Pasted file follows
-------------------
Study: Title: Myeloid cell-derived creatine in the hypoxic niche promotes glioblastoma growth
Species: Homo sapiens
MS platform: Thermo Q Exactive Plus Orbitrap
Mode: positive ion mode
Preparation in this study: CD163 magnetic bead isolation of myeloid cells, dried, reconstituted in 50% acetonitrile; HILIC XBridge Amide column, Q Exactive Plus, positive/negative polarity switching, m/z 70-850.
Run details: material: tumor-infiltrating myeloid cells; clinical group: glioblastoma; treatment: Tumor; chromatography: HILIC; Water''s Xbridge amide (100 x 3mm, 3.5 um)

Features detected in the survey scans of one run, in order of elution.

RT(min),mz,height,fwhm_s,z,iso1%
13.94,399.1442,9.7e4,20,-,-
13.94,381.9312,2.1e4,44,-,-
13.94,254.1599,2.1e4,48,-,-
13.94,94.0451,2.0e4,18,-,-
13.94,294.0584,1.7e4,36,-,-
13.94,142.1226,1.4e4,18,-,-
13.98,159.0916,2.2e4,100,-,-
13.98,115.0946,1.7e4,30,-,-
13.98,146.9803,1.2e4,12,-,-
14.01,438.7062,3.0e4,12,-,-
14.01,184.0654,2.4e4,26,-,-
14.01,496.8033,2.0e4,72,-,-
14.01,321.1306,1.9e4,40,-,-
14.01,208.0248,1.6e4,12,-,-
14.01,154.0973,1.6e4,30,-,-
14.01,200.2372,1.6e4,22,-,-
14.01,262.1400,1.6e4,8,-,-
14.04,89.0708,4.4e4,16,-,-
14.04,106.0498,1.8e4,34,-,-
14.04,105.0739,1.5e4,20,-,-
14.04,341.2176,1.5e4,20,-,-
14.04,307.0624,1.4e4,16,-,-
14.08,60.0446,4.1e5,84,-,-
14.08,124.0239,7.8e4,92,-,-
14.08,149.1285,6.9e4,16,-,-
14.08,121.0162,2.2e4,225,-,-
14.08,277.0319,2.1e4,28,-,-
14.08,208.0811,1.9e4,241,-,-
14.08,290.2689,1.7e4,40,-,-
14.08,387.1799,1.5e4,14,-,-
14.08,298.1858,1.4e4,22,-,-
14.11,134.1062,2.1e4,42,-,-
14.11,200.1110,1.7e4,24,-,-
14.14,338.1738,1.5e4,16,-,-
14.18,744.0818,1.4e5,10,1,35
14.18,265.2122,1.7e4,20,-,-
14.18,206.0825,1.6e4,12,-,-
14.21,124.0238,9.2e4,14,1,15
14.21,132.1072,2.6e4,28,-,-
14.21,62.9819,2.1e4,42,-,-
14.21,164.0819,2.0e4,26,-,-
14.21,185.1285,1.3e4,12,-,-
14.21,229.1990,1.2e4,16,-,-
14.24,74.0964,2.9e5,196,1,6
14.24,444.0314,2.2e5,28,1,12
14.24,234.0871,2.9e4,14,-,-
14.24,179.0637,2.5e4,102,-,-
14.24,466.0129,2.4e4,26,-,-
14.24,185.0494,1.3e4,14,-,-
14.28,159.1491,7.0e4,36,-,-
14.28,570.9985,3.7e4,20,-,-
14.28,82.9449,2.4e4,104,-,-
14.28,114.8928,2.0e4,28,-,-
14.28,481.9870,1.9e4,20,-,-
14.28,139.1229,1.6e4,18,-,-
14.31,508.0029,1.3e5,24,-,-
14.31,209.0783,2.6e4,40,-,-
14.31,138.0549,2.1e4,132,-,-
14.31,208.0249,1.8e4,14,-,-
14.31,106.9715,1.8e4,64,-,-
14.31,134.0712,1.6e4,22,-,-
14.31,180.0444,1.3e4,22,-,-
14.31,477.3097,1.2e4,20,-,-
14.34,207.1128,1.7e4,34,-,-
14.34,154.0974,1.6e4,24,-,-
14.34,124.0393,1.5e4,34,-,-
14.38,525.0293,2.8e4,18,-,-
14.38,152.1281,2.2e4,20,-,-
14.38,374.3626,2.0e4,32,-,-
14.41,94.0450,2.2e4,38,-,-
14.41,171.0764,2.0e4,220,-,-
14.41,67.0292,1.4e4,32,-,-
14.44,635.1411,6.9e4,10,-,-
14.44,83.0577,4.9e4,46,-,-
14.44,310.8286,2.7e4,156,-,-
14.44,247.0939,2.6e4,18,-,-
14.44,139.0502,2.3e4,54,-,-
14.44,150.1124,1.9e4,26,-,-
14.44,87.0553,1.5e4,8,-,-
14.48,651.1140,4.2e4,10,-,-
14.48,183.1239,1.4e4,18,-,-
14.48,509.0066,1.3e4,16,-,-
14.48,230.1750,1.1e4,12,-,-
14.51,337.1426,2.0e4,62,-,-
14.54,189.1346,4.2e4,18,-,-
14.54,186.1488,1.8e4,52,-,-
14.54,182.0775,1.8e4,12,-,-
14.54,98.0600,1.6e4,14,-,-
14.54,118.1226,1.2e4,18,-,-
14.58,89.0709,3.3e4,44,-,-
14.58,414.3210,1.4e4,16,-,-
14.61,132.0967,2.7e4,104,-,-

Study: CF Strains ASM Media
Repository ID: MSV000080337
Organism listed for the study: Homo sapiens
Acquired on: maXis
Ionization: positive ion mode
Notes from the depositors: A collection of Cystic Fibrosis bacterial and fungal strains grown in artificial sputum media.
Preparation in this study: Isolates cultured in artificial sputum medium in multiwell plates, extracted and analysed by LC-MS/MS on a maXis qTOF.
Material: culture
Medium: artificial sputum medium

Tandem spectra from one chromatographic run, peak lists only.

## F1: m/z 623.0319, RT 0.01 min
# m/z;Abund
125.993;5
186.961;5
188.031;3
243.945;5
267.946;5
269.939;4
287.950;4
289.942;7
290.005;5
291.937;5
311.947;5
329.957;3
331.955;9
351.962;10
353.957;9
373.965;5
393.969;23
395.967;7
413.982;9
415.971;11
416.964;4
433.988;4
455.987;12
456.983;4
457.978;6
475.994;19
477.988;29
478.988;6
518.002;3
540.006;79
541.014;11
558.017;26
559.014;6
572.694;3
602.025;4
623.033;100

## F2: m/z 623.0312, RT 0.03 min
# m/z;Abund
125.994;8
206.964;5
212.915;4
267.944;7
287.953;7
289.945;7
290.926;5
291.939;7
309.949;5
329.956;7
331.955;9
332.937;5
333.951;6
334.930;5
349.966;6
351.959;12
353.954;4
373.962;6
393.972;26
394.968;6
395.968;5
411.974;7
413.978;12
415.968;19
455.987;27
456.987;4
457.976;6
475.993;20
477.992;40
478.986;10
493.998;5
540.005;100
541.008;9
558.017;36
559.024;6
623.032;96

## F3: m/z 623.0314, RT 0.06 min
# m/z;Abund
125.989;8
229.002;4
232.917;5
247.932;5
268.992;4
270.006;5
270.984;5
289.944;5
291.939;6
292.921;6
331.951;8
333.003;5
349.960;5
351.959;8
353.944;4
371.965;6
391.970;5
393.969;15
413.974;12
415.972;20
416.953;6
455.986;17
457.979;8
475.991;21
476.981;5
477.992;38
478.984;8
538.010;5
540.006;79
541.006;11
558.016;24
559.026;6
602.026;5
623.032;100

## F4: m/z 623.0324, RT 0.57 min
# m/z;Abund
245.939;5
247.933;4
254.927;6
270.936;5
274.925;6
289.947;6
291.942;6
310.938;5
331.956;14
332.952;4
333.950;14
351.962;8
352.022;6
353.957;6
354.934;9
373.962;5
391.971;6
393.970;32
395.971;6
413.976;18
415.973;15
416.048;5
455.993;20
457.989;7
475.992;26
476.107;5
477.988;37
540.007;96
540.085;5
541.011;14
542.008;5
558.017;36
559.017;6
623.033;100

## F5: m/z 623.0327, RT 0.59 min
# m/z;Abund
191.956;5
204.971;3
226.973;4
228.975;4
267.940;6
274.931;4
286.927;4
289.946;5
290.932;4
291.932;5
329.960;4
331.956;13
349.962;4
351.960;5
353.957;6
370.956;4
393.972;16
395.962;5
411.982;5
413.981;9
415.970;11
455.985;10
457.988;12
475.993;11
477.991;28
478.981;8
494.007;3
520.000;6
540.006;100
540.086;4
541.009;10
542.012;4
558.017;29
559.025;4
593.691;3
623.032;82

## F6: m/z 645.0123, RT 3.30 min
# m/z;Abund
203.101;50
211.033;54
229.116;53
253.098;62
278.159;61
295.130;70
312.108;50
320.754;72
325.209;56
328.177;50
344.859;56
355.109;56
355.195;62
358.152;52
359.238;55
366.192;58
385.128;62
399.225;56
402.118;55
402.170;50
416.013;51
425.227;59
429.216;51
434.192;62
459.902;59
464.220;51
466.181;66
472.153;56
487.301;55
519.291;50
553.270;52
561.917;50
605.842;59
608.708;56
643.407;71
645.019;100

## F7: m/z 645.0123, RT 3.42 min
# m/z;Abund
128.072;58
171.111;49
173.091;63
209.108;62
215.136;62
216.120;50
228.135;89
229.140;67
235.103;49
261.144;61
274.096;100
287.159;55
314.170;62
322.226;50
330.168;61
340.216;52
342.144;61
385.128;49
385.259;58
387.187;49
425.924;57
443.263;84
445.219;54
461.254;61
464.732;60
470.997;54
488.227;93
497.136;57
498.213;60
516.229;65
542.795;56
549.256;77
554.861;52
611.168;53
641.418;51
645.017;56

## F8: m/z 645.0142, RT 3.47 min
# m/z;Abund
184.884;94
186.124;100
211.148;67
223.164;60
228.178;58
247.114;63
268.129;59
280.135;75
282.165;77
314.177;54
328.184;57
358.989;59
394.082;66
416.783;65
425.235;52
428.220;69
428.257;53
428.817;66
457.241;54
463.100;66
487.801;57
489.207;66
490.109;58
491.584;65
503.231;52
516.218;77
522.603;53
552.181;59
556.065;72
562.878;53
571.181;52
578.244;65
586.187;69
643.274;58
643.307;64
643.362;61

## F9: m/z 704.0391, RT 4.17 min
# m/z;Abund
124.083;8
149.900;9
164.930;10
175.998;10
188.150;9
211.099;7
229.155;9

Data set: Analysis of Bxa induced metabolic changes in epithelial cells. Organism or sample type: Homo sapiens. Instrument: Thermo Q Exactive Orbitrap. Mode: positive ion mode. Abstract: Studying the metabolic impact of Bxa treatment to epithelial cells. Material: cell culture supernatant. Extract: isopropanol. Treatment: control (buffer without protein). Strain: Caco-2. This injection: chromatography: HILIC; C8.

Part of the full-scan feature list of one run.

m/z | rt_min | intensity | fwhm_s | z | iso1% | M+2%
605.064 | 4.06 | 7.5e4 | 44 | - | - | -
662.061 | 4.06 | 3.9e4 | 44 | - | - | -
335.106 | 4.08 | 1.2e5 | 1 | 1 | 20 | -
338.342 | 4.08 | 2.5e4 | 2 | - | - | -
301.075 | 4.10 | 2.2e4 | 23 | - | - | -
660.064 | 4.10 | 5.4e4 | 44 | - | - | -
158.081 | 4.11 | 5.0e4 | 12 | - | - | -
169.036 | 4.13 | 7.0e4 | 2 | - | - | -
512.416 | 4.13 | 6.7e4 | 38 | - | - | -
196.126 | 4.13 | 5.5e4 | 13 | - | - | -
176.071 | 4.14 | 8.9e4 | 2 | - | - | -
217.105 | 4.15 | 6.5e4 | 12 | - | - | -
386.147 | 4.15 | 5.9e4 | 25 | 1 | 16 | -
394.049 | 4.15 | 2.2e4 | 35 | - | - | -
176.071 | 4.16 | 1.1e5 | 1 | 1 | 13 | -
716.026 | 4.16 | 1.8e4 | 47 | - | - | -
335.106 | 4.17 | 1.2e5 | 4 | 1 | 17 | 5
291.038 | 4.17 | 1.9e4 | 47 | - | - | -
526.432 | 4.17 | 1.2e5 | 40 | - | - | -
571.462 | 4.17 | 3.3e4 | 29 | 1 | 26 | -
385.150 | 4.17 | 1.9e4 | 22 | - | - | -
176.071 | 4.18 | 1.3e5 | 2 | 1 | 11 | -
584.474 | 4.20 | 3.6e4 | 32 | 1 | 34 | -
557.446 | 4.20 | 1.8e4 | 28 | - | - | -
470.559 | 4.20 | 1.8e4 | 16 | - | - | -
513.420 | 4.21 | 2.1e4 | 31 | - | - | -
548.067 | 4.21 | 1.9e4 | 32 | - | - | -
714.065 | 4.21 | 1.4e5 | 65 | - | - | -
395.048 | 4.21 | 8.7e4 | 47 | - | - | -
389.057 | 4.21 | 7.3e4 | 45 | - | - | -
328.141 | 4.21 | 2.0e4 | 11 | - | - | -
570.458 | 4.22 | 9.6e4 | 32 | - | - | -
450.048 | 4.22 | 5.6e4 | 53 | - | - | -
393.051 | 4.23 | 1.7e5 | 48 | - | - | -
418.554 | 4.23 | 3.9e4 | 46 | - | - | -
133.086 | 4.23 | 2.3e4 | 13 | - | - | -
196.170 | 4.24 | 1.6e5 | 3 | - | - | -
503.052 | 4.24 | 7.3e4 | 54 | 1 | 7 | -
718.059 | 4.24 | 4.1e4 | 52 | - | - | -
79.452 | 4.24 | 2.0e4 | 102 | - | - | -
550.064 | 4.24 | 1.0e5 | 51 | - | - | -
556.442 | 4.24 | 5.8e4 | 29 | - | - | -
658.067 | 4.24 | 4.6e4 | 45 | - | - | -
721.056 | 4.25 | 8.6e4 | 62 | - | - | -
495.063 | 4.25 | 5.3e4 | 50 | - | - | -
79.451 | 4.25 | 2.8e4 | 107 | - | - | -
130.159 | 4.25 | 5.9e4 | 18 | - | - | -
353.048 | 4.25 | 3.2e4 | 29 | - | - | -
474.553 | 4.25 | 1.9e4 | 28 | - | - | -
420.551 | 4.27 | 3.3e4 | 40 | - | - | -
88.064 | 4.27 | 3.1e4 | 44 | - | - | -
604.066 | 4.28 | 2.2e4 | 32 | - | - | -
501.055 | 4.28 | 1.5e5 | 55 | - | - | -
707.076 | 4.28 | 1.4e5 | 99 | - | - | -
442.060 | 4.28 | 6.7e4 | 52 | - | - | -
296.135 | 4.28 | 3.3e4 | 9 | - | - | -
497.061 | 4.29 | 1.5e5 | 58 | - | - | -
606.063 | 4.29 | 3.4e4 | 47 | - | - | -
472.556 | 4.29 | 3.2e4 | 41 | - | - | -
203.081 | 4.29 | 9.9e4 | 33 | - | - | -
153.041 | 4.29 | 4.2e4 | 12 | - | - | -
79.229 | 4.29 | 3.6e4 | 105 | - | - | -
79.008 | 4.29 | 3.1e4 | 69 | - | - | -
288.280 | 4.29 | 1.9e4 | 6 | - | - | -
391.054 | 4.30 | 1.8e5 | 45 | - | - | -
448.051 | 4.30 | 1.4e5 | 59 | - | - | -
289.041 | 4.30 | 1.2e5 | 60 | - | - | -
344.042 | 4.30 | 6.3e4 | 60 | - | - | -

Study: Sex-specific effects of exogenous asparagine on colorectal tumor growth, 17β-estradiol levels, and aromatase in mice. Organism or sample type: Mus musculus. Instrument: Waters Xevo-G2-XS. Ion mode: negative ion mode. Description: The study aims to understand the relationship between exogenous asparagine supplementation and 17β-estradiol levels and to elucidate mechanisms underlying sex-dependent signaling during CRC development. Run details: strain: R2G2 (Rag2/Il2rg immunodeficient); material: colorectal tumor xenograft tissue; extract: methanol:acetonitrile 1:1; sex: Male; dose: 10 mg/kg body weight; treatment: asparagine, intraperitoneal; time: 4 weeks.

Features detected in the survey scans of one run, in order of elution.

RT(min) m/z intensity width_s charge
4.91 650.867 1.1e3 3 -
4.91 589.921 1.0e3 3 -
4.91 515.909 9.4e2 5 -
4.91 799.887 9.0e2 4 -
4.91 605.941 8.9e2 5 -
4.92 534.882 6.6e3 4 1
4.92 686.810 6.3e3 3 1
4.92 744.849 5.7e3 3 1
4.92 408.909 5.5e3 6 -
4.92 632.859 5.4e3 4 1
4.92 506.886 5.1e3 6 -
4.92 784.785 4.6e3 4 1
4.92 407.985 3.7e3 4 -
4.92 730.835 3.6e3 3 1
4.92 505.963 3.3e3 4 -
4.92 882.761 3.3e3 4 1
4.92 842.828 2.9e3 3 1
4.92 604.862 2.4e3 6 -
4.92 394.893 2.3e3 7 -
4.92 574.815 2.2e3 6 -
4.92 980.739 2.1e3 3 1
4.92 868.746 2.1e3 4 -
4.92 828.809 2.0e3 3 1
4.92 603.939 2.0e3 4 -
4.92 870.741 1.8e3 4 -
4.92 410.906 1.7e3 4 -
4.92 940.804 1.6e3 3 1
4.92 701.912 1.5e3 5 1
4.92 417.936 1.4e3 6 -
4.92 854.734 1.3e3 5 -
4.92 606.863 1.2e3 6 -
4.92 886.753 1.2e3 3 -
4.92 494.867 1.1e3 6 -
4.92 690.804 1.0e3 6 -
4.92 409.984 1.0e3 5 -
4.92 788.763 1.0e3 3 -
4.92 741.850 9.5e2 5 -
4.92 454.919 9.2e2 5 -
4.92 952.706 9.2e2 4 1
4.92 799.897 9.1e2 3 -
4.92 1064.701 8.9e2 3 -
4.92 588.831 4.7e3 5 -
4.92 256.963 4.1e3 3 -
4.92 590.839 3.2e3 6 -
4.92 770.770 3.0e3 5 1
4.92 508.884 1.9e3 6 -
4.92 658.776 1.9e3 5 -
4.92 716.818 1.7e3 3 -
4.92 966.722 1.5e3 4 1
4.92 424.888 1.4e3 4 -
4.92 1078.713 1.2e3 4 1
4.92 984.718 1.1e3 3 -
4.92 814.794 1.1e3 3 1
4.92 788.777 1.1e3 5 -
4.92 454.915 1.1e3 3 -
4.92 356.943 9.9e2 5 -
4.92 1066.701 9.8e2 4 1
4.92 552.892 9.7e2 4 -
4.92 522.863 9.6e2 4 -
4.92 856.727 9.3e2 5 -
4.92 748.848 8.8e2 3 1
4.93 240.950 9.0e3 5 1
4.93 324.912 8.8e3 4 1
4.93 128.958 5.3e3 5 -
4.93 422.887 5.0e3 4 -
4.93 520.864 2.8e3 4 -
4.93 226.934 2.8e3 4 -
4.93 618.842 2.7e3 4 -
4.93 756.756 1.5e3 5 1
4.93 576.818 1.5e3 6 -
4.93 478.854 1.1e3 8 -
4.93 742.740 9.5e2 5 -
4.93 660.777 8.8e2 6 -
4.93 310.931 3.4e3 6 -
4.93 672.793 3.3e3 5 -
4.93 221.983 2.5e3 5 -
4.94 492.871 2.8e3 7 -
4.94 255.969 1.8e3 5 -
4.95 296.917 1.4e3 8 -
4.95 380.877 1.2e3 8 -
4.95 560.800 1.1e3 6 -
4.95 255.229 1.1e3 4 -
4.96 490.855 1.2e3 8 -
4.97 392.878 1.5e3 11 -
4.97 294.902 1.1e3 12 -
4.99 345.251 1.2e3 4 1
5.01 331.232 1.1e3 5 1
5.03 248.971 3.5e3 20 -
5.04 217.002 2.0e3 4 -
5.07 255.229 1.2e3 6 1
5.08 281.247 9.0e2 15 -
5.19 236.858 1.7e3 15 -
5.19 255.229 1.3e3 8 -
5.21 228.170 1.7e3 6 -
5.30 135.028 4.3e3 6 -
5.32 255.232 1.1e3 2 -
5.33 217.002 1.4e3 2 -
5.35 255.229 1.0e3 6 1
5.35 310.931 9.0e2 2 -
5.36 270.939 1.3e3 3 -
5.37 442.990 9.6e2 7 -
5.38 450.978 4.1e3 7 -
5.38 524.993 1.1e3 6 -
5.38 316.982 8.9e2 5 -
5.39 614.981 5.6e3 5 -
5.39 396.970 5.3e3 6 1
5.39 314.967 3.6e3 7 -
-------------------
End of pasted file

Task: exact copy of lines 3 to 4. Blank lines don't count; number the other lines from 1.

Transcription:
MS platform: Thermo Q Exactive Plus Orbitrap
Mode: positive ion mode